United States District Court, D. Delaware
LEONARD P. STARK, UNITED STATES DISTRICT JUDGE
before the Court is Plaintiff Siemens Industry, Inc.'s
("Siemens") Motion for Partial Reconsideration of
Claim Construction Order. (D.I. 173) By its motion, Siemens
asks the Court to reconsider its construction of the terms
"vital" and "safety critical" provided in
its November 6, 2017 Memorandum Opinion and Order. (D.I. 165,
166) Defendants Westinghouse Air Brake Technologies
Corporation (d/b/a Wabtec Corporation) and Wabtec Railway
Electronics, Inc. (collectively, "Wabtec") oppose
the motion. (D.I. 183) IT IS HEREBY ORDERED that Siemens'
motion is DENIED.
to Local Rule 7.1.5, motions for reconsideration should be
granted only "sparingly." The decision to grant
such a motion lies squarely within the discretion of the
district court. See Dentsply Int'l, Inc. v. Kerr Mfg.
Co., 42 F.Supp.2d 385, 419 (D. Del. 1999); Brambles
USA, Inc. v. Blocker, 735 F.Supp. 1239, 1241 (D. Del.
1990). These types of motions are granted only if the Court
has patently misunderstood a party, made a decision outside
the adversarial issues presented by the parties, or made an
error not of reasoning but of apprehension. See Shering
Corp. v. Amgen, Inc., 25 F.Supp.2d 293, 295 (D. Del.
1998); Brambles, 735 F.Supp. at 1241. "A motion
for reconsideration is not properly grounded on a request
that a court rethink a decision already made." Smith
v. Meyers, 2009 WL 5195928, at *1 (D. Del. Dec. 30,
2009); see also Glendon Energy Co. v. Borough of
Glendon, 836 F.Supp. 1109, 1122 (E.D. Pa. 1993). It is
not an opportunity to "accomplish repetition of
arguments that were or should have been presented to the
court previously." Karr v. Castle, 768 F.Supp.
1087, 1093 (D. Del. 1991).
motion for reconsideration may generally be granted only if
the movant can show at least one of the following: (i) there
has been an intervening change in controlling law; (ii) the
availability of new evidence not available when the court
made its decision; or (iii) there is a need to correct a
clear error of law or fact to prevent manifest injustice.
See Max's Seafood Cafe by Lou-Ann, Inc. v.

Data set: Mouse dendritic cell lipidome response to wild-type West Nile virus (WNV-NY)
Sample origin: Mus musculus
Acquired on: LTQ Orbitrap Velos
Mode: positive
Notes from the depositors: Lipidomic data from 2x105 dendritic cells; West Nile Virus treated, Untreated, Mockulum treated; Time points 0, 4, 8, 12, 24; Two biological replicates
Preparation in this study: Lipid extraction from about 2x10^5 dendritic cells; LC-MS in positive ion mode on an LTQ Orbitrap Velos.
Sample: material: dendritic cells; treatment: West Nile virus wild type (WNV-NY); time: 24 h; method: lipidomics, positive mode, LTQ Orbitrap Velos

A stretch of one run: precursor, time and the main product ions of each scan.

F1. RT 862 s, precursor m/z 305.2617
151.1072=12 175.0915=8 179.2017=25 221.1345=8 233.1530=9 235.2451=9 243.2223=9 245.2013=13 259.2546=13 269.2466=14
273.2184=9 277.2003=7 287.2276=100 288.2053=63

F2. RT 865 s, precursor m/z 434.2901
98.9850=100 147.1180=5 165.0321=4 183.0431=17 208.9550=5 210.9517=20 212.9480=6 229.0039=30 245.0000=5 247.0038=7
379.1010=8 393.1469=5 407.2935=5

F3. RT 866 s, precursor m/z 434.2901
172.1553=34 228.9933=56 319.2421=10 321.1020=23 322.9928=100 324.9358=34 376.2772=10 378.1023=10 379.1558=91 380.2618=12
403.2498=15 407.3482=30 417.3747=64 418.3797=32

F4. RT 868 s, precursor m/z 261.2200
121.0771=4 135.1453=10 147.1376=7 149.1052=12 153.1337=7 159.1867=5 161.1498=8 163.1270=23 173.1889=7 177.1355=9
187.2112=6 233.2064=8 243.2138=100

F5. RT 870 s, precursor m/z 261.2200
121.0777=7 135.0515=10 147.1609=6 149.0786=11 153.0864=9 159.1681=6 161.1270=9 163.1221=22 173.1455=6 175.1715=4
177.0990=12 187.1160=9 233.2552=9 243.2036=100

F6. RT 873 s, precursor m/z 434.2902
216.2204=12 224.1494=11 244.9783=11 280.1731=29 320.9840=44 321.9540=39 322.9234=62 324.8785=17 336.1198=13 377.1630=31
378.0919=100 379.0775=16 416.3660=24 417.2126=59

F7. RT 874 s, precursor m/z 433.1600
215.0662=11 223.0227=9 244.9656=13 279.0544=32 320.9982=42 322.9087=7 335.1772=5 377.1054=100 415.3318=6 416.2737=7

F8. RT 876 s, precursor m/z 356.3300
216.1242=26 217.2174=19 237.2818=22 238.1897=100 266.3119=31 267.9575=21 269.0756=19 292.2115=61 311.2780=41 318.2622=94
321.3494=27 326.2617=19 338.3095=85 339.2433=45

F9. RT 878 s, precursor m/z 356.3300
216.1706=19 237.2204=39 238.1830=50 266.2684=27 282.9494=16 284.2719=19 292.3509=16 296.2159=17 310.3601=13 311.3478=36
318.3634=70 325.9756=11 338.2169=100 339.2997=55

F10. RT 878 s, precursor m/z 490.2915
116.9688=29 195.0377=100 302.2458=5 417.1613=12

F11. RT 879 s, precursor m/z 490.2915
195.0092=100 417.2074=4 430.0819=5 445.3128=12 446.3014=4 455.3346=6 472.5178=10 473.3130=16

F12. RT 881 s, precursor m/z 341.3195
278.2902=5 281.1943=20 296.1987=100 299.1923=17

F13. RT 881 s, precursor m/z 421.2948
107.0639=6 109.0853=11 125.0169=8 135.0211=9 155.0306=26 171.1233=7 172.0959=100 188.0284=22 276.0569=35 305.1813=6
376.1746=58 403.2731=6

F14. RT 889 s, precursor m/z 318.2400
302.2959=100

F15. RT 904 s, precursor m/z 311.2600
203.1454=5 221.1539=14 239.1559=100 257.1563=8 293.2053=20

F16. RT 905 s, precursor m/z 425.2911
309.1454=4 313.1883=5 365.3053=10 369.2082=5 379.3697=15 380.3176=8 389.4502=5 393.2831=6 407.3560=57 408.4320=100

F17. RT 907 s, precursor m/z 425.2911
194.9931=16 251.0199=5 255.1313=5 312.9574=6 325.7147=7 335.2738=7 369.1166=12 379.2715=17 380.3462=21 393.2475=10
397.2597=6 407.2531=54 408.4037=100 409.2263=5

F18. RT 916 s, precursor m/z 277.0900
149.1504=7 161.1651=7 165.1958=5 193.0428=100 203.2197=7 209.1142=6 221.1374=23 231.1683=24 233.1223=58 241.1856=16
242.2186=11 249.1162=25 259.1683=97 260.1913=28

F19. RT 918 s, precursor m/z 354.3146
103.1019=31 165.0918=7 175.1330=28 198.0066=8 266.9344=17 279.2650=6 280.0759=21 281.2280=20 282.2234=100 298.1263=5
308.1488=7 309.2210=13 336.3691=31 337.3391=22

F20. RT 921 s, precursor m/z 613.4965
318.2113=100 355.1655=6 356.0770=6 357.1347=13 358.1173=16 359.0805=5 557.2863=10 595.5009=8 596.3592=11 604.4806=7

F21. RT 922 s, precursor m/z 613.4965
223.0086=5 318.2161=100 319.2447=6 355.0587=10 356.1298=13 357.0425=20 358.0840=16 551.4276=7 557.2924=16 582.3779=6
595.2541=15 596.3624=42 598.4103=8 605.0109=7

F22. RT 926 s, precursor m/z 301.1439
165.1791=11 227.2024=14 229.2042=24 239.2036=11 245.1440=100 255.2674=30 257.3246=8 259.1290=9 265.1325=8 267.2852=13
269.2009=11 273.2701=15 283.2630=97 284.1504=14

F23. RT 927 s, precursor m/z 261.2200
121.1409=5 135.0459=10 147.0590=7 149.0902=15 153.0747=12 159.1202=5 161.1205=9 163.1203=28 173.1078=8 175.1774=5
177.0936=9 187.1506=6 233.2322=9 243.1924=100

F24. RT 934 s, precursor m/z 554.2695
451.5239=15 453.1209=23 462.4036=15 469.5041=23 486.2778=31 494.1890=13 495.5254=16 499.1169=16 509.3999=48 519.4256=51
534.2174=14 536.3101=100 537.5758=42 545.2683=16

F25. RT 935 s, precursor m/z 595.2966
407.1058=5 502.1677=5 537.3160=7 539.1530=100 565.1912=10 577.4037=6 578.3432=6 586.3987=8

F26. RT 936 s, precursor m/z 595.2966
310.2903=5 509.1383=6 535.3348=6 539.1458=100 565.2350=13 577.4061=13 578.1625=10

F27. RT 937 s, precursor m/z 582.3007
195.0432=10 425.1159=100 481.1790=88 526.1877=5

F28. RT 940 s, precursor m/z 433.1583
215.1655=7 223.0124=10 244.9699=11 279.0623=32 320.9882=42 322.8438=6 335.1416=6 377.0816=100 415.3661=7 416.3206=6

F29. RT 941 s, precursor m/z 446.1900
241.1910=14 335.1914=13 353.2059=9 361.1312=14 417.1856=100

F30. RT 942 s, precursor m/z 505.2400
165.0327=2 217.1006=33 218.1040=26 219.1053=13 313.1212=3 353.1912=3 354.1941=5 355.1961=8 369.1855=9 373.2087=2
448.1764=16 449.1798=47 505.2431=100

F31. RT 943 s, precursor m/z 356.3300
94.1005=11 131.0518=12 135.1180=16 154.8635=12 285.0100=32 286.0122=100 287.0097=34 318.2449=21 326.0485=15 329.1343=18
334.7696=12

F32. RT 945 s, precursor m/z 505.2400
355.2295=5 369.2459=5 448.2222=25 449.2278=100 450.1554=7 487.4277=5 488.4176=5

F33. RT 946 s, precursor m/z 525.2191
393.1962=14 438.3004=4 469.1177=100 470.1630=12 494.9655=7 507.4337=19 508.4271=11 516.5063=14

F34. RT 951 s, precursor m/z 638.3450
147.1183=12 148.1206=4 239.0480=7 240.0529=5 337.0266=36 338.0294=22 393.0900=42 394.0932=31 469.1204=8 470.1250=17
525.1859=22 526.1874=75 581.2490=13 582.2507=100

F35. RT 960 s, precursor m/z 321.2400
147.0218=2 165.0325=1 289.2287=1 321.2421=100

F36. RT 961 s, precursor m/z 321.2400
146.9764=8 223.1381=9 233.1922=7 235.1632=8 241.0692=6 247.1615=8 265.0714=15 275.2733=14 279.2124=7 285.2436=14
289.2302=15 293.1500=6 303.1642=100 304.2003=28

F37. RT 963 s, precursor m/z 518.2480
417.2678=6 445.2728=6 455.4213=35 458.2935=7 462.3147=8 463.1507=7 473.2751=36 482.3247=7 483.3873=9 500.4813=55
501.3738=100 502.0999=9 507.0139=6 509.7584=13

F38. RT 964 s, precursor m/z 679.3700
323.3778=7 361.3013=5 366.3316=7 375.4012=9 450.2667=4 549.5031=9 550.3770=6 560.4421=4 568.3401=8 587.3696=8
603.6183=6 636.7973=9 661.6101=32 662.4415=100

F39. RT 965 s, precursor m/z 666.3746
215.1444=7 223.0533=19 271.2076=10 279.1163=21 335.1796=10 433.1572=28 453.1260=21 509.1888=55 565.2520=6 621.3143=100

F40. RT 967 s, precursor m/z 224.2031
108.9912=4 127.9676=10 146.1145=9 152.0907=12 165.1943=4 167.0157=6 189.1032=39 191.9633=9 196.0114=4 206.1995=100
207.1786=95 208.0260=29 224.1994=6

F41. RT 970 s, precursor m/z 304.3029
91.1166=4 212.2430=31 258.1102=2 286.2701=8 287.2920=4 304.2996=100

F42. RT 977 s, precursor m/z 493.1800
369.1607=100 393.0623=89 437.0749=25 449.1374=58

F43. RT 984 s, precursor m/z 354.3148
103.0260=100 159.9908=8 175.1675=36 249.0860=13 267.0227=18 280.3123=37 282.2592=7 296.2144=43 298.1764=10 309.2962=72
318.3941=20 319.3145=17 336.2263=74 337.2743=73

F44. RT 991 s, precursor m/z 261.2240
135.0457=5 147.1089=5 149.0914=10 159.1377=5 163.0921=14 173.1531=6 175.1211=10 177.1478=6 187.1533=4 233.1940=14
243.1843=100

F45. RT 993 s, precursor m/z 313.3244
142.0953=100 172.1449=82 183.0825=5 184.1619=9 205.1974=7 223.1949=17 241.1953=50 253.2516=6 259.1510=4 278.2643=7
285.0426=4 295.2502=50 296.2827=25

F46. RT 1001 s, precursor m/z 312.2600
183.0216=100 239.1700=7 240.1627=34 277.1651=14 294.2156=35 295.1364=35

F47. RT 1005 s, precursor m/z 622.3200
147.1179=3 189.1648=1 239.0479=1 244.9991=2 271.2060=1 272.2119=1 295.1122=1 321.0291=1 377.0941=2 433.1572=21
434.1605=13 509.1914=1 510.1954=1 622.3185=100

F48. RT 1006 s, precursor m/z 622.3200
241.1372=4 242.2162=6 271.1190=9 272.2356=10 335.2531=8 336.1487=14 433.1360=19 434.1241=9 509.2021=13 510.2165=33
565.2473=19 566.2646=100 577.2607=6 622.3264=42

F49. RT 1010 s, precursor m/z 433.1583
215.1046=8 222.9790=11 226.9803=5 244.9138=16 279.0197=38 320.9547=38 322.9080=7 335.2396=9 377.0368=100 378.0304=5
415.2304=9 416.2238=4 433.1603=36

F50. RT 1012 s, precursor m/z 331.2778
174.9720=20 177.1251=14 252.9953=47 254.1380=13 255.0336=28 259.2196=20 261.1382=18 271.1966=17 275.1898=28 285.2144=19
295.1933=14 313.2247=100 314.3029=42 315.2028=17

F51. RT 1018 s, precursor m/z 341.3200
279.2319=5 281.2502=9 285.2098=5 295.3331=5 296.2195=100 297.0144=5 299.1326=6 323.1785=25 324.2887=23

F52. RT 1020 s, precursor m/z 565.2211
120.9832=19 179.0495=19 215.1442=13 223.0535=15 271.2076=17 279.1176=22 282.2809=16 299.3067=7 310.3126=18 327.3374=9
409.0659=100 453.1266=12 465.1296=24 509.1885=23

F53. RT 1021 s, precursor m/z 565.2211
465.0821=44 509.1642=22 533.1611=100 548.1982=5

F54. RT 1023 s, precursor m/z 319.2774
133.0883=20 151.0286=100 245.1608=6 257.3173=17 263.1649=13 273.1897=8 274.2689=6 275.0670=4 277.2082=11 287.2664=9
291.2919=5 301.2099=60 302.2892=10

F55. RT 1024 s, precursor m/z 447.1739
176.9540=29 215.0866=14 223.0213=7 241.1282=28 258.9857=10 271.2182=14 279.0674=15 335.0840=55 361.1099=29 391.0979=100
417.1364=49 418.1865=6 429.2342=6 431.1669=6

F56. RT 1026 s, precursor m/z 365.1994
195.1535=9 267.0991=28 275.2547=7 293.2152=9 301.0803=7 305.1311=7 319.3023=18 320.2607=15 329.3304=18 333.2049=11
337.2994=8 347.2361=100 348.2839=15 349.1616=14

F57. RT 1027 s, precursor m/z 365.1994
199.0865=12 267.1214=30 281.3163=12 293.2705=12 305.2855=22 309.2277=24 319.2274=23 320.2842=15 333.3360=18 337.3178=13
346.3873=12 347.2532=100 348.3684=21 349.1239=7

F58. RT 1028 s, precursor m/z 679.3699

Quinteros, 176 F.3d 669, 677 (3d Cir. 1999). However, in
no instance should reconsideration be granted if it would not
result in amendment of an order. See Schering, 25
F.Supp.2d at 295.
briefing and a claim construction hearing, the Court
construed the "vital" terms as "an application
system that has a hazard rate of no more than 10"9 per
operational hour" and the "safety critical"
terms as "an application system that contributes to
safety and, in so doing, has a data failure rate less than
10"4 per operational hour." (D.I. 165 at 18-20)
Siemens argues that "reconsideration is required to
correct certain factual and legal errors in the Court's
interpretation of the intrinsic and extrinsic evidence of
record that resulted in erroneous constructions." (D.I.
173 at 1)
first argues that the Court erroneously concluded that there
is an industry standard required by railway operators and
government regulators that a vital system have a hazard rate
of no more than 10"9 per operational hour. (See
Id. at 2) While Siemens is correct that one portion of
the specification of the '494 patent states only that
there is "often" such a
standard, several lines down the specification also states
that prior art consumer and commercial personal computers
have a data failure rate that "is insufficient to meet
railway systems required hazard
rates of no more than 10"9 per operational hour."
('494 patent at 1:30-32, 1:54-59) (emphasis added)
Similarly, with respect to "safety critical, " the
specification of the '698 patent provides that safety
critical systems must have a failure rate that is less than
10~4 per operational hour. (See '698 patent at
1:54-60) Although the published standards may not always
state the hazard rates with such specificity, the extrinsic
evidence cited by Wabtec persuades the Court that the terms
"vital" and "safety critical" have
specific meanings in the industry that require certain hazard
rates. (See D.I. 183 at 6) Moreover, as these
arguments were previously presented to the Court, they do not
provide a basis to grant the motion. See Karr, 768
F.Supp. at 1093. The Court further does not find that
Siemens' alternative proposed constructions (see
D.I. 173 at 7) should be adopted due to the statements made
in the patents' specifications discussed above.
also argues that when the Court's constructions are
substituted for "vital" and "safety
critical" in the claims, the claims no longer make
grammatical sense because the terms were construed as nouns
while the terms themselves are adjectives. (See Id.
at 5-6) Wabtec counters that a person of ordinary skill in
the art would understand the meaning. (See D.I. 183
at 8) The Court agrees with Wabtec. Still, in the interests
of avoiding unnecessary disputes as this case proceeds, the
Court clarifies that it was construing the full
"vital" and "safety critical" terms
(i.e., inclusive of the noun being modified by
"vital" or "safety critical"). Since the
"vital" terms and "safety critical" terms
that were construed always use the word "vital" or
"safety critical" as an adjective to modify a noun,
the construction of "vital [noun]" would be
"[noun] that has a hazard rate of no more than 10"9
per operational hour" and, similarly, the construction
of "safety critical [noun]" would be "[noun]
that contributes to safety and, in so doing, has a data
failure rate less than 10"4 per operational hour."
The nouns in the terms that were construed are